January 22, 2017
Theresa May will urge Donald Trump not to undermine European unity when she meets him in Washington within days, insisting that Britain sees a strong EU as a crucial partner on both economic and security issues.
The White House announced on Saturday that Mrs May would meet with Mr Trump on Friday, making her the first foreign leader to meet with him since the inauguration, with a visit from Mexican President Enrique Peña Nieto scheduled for later this month. Mrs May’s team had previously described as “speculation” reports that the prime minister would meet with Mr Trump as early as next week; she had been expected to make the trip in February.
Mrs May told the Financial Times in an interview that she expected to have “very frank” discussions with the new president when she visits Washington, saying honesty was a key element of what she believed would be “a very special relationship”.
The British prime minister said she wanted to make early progress towards a US-UK trade deal, but she also made it clear that she did not share Mr Trump’s insouciant approach to the possibility of the EU starting to disintegrate.
Speaking at the end of a week in which she set out for the first time her plan for Brexit, Mrs May said: “The decision taken by the UK was not a decision about breaking up the EU. I want the EU to continue to be strong and I want to continue to have a close and strategic partnership with the EU. It is important for security issues. With the threats we face it’s not the time for less co-operation.”
I want the EU to continue to be strong and I want to continue to have a close and strategic partnership with the EU. It is important for security issues. With the threats we face it’s not the time for less co-operation
Speaking in her Maidenhead constituency, where appointments kept her from watching Mr Trump’s inauguration ceremony, Mrs May said she was sure that the new president “recognises the importance and significance of Nato”. She added: “I’m also confident the USA will recognise the importance of the co-operation we have in Europe to ensure our collective defence and collective security.”
Mrs May’s comments will be welcomed by Angela Merkel, the German chancellor, who gave only a lukewarm reception to Mr Trump’s election and who fears the new US president may reverse decades of support from Washington for the EU project.
Mr Trump is close to Nigel Farage, the former UK Independence party leader, and has endorsed Britain’s decision to leave the EU, which he claims is little more than a “vehicle for Germany”. Mr Farage was on Friday hired as a commentator for American TV network Fox News, providing political analysis for the main channel and the Fox Business Network’s daytime and primetime programmes.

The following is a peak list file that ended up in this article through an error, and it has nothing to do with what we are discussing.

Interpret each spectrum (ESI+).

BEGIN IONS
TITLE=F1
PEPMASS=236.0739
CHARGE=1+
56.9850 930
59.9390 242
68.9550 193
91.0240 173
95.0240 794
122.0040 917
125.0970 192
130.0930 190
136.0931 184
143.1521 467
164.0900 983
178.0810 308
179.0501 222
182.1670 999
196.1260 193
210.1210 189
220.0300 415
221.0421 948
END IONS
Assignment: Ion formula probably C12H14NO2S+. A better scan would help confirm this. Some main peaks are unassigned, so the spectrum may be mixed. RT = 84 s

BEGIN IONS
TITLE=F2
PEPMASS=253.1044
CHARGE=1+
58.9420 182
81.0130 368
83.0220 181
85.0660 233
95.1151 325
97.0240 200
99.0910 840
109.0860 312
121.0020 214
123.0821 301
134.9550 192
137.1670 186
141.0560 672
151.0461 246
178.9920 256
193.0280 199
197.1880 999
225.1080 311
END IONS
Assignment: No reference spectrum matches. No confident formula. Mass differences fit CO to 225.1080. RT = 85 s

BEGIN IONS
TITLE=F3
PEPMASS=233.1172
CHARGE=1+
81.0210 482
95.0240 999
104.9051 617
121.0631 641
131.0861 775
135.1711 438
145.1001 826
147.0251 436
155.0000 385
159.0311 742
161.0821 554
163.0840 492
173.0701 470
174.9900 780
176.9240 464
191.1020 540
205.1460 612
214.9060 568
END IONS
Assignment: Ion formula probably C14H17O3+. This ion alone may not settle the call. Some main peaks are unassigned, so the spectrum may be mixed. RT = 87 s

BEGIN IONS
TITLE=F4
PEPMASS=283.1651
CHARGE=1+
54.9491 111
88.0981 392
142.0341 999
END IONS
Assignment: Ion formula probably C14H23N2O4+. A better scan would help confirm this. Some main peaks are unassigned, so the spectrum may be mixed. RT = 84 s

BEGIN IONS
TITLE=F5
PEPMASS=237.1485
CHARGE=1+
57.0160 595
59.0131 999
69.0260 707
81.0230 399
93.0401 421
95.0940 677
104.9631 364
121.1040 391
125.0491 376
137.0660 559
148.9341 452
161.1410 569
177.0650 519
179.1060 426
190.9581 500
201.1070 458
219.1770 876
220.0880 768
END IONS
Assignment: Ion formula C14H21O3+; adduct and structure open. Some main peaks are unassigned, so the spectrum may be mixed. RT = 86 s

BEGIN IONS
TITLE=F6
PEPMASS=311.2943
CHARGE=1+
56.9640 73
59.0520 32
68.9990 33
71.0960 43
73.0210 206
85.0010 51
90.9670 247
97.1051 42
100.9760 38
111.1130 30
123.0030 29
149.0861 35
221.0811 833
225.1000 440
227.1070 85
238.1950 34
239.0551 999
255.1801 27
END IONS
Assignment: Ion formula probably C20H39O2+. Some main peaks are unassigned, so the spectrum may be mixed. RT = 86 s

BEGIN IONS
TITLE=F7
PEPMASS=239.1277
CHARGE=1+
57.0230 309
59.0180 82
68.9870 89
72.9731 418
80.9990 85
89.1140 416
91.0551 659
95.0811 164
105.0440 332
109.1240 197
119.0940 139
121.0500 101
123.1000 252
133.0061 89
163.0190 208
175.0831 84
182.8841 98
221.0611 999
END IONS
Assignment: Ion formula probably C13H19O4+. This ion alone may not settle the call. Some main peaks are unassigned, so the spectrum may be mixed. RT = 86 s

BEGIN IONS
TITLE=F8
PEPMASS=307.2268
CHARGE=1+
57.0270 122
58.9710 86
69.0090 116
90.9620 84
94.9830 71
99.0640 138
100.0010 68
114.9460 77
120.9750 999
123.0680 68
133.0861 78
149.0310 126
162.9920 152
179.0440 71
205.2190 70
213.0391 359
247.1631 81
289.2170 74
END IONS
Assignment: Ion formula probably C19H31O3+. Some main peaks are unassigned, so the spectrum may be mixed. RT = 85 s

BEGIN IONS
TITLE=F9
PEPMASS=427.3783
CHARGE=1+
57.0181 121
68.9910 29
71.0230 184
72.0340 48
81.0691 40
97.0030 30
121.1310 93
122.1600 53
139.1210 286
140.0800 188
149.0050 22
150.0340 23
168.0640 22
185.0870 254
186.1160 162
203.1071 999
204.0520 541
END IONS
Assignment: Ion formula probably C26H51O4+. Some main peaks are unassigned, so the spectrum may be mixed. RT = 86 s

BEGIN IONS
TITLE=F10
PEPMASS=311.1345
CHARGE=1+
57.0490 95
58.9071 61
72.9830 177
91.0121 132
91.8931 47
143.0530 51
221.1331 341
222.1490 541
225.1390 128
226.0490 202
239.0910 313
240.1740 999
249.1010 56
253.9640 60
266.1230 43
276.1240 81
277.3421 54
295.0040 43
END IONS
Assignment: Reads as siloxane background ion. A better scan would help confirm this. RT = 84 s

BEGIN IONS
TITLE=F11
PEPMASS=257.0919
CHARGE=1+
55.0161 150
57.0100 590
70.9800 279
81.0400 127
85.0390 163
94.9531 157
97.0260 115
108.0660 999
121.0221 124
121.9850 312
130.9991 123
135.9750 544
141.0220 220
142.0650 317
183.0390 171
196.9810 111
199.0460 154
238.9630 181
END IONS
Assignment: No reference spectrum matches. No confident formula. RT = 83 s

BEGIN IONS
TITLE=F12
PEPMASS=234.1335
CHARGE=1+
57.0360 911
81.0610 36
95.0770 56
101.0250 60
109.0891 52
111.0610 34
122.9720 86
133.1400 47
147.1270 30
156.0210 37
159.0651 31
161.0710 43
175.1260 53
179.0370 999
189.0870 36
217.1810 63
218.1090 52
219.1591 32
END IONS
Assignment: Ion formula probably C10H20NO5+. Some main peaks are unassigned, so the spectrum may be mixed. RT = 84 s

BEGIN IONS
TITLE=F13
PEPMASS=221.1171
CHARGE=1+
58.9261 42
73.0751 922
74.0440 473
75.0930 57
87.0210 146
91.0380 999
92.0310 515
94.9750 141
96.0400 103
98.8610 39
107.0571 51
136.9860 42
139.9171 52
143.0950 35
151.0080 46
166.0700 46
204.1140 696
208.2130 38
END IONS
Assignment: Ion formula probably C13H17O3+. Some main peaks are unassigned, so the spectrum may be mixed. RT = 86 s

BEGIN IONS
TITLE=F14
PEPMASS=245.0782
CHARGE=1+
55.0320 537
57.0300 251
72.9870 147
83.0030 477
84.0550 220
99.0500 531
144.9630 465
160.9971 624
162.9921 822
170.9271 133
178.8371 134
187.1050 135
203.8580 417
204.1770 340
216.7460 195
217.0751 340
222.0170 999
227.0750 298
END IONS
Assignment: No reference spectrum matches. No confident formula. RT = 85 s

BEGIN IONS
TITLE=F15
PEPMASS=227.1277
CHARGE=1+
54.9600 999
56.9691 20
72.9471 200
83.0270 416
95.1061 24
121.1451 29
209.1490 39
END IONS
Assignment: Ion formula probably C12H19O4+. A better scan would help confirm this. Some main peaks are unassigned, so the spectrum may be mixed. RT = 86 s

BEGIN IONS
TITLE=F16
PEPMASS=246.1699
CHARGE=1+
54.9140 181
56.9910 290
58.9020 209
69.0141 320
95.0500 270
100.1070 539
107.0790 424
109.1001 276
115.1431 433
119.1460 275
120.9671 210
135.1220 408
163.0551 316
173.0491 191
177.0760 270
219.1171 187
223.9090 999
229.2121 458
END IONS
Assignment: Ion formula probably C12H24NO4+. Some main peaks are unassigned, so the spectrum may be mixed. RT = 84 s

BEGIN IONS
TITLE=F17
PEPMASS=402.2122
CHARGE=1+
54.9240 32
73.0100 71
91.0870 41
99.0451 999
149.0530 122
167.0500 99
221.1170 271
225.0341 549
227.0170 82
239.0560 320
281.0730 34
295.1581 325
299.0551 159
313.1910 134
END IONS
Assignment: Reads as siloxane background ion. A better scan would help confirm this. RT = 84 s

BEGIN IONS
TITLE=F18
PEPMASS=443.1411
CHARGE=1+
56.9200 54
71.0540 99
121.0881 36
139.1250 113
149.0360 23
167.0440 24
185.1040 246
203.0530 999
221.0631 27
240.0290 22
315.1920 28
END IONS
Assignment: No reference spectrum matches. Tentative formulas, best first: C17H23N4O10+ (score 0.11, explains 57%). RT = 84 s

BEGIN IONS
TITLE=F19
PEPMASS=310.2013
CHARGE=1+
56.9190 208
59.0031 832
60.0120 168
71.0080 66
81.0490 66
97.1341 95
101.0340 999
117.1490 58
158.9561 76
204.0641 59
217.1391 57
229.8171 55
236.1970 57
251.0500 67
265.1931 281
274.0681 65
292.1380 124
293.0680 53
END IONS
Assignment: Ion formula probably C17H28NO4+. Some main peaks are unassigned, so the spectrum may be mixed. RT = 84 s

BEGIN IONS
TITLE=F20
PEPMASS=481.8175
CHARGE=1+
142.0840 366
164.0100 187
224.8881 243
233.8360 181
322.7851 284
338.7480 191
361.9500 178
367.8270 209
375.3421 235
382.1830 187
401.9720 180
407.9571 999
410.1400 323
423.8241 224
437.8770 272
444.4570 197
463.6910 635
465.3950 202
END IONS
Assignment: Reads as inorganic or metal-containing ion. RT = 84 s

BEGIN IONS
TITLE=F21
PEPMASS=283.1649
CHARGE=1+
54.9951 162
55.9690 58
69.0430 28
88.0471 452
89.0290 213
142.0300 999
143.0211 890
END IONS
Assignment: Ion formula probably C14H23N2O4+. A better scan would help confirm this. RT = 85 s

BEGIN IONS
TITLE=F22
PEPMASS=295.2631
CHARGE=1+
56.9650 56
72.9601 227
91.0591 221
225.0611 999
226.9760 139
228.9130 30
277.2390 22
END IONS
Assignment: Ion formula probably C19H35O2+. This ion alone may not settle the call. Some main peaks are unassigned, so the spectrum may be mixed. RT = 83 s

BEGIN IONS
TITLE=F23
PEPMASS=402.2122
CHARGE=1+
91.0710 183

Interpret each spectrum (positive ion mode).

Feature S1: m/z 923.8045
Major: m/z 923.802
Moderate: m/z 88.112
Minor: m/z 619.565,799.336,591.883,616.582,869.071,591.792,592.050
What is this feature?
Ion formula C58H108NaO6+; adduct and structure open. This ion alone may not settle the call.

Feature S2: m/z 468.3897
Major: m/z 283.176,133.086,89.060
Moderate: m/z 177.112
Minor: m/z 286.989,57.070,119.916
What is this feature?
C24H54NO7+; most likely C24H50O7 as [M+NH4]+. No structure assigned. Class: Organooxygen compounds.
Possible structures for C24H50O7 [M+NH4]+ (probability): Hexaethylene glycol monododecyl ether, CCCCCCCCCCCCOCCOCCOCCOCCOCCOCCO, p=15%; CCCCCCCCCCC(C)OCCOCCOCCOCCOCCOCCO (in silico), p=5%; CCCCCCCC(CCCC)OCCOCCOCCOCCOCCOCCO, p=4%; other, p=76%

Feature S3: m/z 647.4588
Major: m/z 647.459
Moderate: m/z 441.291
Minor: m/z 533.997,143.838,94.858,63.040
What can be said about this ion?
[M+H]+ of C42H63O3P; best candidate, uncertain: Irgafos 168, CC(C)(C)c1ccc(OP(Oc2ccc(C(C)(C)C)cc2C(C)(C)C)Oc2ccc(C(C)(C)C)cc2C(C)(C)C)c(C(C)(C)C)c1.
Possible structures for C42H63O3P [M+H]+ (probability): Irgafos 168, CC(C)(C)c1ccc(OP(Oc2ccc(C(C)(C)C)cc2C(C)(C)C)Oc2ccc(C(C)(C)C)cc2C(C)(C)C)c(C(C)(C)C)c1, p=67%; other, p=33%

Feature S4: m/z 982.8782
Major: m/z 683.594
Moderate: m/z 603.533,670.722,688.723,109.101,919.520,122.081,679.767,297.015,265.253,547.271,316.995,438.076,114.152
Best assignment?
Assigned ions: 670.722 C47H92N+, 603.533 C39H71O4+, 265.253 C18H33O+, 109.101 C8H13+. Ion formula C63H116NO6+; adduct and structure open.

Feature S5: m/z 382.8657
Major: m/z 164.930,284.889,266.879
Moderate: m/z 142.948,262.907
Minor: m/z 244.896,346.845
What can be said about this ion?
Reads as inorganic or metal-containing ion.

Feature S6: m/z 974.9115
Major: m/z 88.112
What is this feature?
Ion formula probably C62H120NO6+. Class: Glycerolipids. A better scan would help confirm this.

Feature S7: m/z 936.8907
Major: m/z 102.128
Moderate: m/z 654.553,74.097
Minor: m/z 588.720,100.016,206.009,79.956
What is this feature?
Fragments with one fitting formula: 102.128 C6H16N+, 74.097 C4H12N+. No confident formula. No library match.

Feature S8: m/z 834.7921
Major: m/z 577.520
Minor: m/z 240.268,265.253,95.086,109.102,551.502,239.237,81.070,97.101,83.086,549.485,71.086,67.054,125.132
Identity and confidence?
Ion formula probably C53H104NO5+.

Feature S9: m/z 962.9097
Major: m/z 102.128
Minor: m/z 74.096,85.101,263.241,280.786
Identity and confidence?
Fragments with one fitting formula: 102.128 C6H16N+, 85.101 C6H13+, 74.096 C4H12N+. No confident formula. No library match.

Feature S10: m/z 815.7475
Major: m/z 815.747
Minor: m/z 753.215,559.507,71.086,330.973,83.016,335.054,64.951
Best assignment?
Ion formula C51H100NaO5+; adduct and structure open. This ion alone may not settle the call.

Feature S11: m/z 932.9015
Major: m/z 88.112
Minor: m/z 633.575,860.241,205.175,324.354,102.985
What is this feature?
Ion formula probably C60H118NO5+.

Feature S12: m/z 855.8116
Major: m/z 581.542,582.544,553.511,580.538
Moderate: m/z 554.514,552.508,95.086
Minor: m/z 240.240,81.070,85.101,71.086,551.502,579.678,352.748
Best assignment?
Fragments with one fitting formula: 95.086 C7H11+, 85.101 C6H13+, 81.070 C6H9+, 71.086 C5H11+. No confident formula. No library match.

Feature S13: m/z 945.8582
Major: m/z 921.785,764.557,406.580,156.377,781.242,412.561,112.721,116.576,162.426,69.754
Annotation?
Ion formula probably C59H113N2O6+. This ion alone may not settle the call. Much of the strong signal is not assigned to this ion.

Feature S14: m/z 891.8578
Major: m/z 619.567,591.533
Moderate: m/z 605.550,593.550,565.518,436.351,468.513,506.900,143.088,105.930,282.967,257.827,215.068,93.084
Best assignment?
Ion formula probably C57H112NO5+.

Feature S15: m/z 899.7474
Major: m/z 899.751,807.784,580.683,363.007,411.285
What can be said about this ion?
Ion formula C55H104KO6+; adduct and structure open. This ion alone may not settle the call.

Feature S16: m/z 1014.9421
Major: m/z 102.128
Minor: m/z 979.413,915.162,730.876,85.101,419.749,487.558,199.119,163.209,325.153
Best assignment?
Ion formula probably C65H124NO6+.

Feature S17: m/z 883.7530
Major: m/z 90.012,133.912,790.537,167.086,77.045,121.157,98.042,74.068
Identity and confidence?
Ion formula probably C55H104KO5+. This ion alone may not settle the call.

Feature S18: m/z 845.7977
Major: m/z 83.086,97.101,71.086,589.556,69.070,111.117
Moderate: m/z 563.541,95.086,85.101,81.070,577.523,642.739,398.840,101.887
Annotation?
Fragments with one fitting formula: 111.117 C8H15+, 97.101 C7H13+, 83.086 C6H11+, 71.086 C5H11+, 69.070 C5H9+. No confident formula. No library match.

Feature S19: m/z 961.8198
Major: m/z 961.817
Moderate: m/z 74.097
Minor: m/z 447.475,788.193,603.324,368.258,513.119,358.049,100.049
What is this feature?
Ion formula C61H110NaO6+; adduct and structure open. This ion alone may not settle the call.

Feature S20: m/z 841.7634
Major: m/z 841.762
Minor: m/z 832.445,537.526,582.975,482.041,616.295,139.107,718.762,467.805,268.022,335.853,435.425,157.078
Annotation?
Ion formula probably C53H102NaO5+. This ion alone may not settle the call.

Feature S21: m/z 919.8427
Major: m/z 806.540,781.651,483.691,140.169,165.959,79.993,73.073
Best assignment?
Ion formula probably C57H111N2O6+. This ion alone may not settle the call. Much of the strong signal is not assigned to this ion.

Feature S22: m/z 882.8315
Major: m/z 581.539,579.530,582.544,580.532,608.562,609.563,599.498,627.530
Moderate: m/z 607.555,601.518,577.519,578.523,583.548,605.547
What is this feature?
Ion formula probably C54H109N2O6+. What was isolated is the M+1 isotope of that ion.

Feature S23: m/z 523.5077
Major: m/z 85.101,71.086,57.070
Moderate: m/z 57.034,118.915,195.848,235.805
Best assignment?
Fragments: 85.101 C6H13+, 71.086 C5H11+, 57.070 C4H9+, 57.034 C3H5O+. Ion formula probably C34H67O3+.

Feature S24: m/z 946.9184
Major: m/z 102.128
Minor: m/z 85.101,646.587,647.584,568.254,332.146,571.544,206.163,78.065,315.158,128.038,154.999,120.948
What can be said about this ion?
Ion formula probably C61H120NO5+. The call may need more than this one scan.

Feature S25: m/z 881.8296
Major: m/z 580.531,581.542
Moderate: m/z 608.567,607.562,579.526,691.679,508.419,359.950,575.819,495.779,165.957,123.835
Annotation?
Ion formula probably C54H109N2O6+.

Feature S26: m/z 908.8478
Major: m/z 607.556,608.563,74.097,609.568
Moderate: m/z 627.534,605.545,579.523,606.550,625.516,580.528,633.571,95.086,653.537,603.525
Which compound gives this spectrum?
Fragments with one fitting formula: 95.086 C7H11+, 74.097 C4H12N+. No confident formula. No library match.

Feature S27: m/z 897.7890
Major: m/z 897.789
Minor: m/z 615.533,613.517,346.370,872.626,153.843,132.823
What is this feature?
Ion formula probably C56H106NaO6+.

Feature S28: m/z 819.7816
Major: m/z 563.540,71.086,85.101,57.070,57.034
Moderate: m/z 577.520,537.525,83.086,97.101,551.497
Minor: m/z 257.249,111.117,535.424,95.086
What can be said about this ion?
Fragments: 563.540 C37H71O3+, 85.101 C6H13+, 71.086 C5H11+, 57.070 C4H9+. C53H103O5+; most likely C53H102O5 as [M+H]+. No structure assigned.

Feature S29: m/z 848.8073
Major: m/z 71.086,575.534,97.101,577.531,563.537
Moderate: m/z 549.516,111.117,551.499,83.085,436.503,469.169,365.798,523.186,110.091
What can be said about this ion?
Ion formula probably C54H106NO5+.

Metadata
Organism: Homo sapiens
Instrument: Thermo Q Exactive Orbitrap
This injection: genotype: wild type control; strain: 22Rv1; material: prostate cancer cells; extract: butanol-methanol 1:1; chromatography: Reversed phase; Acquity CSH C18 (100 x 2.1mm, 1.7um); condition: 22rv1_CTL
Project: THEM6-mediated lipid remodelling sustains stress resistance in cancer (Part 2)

Anthony Gardner, departing US ambassador to the EU, said senior figures in the president’s transition team had been asking EU officials which countries would follow Britain in voting to leave the bloc. “To think that by supporting fragmentation of Europe we would be advancing our interests would be sheer folly,” Mr Gardner said. “It’s lunacy.”
Mrs May said she hoped she and Mr Trump could discuss progress on a UK-US trade deal — one of the biggest prizes for Britain once it leaves the EU. “I’m confident we can look at areas even in advance of being able to sign a formal trade deal,” she said.
“Perhaps we could look at barriers to trade at the moment and remove some of those barriers to open up that new trading relationship.”
Asked about whether she could strike up a personal rapport with a president who has been accused of making misogynistic and racist remarks, she said: “I’ve been clear about those areas where I feel some of the comments he has made were unacceptable. He has apologised for those comments.
“The whole point about a [special relationship] with the US is that we can sit down and be very frank with each other about what we think.”
Asked about Mr Trump’s suggestion that the two leaders might recreate the closeness of the Reagan-Thatcher relationship of the 1980s, Mrs May said: “As you know I’m not someone who goes around with a model I want to emulate from the past. When he says that he means he wants it to be a very special relationship and I’m confident we can make it such.”
Mrs May was speaking at the end of a week which saw her follow a key speech laying out her plans for Brexit with a visit to Davos, spiritual home of the “citizens of the world” whom she once claimed were “citizens of nowhere”.
Back among the citizens of the Thames Valley, Mrs May said bankers and policymakers at Davos had “welcomed the clarity” of her Brexit speech. “They now have a better framework in which they can operate,” she said.
Mrs May said she was not bluffing when she said she would walk away from exit negotiations if she was offered a “bad deal”, describing as “shorthand” the idea of Britain turning into a version of Singapore if it was set adrift from the single market.
“What we are saying is we won’t sign up to a bad deal,” she said. “But whatever the circumstances, we want to maintain the competitiveness of our economy. We’re not going to sign up to a bad deal.”
Mrs May’s Brexit speech caught many at Westminster by surprise with its clarity and sense of purpose. She rejected recent accusations that she is hesitant. “I’m still the same prime minister I’ve always been from the moment I came into office,” she said, arguing that people have simultaneously accused her of being a control freak and indecisive.
She added that she will not loosen her grip on decision-making in government. “I think it is right, not just me as prime minister but across government, when we make decisions affecting people’s lives we examine that evidence properly.”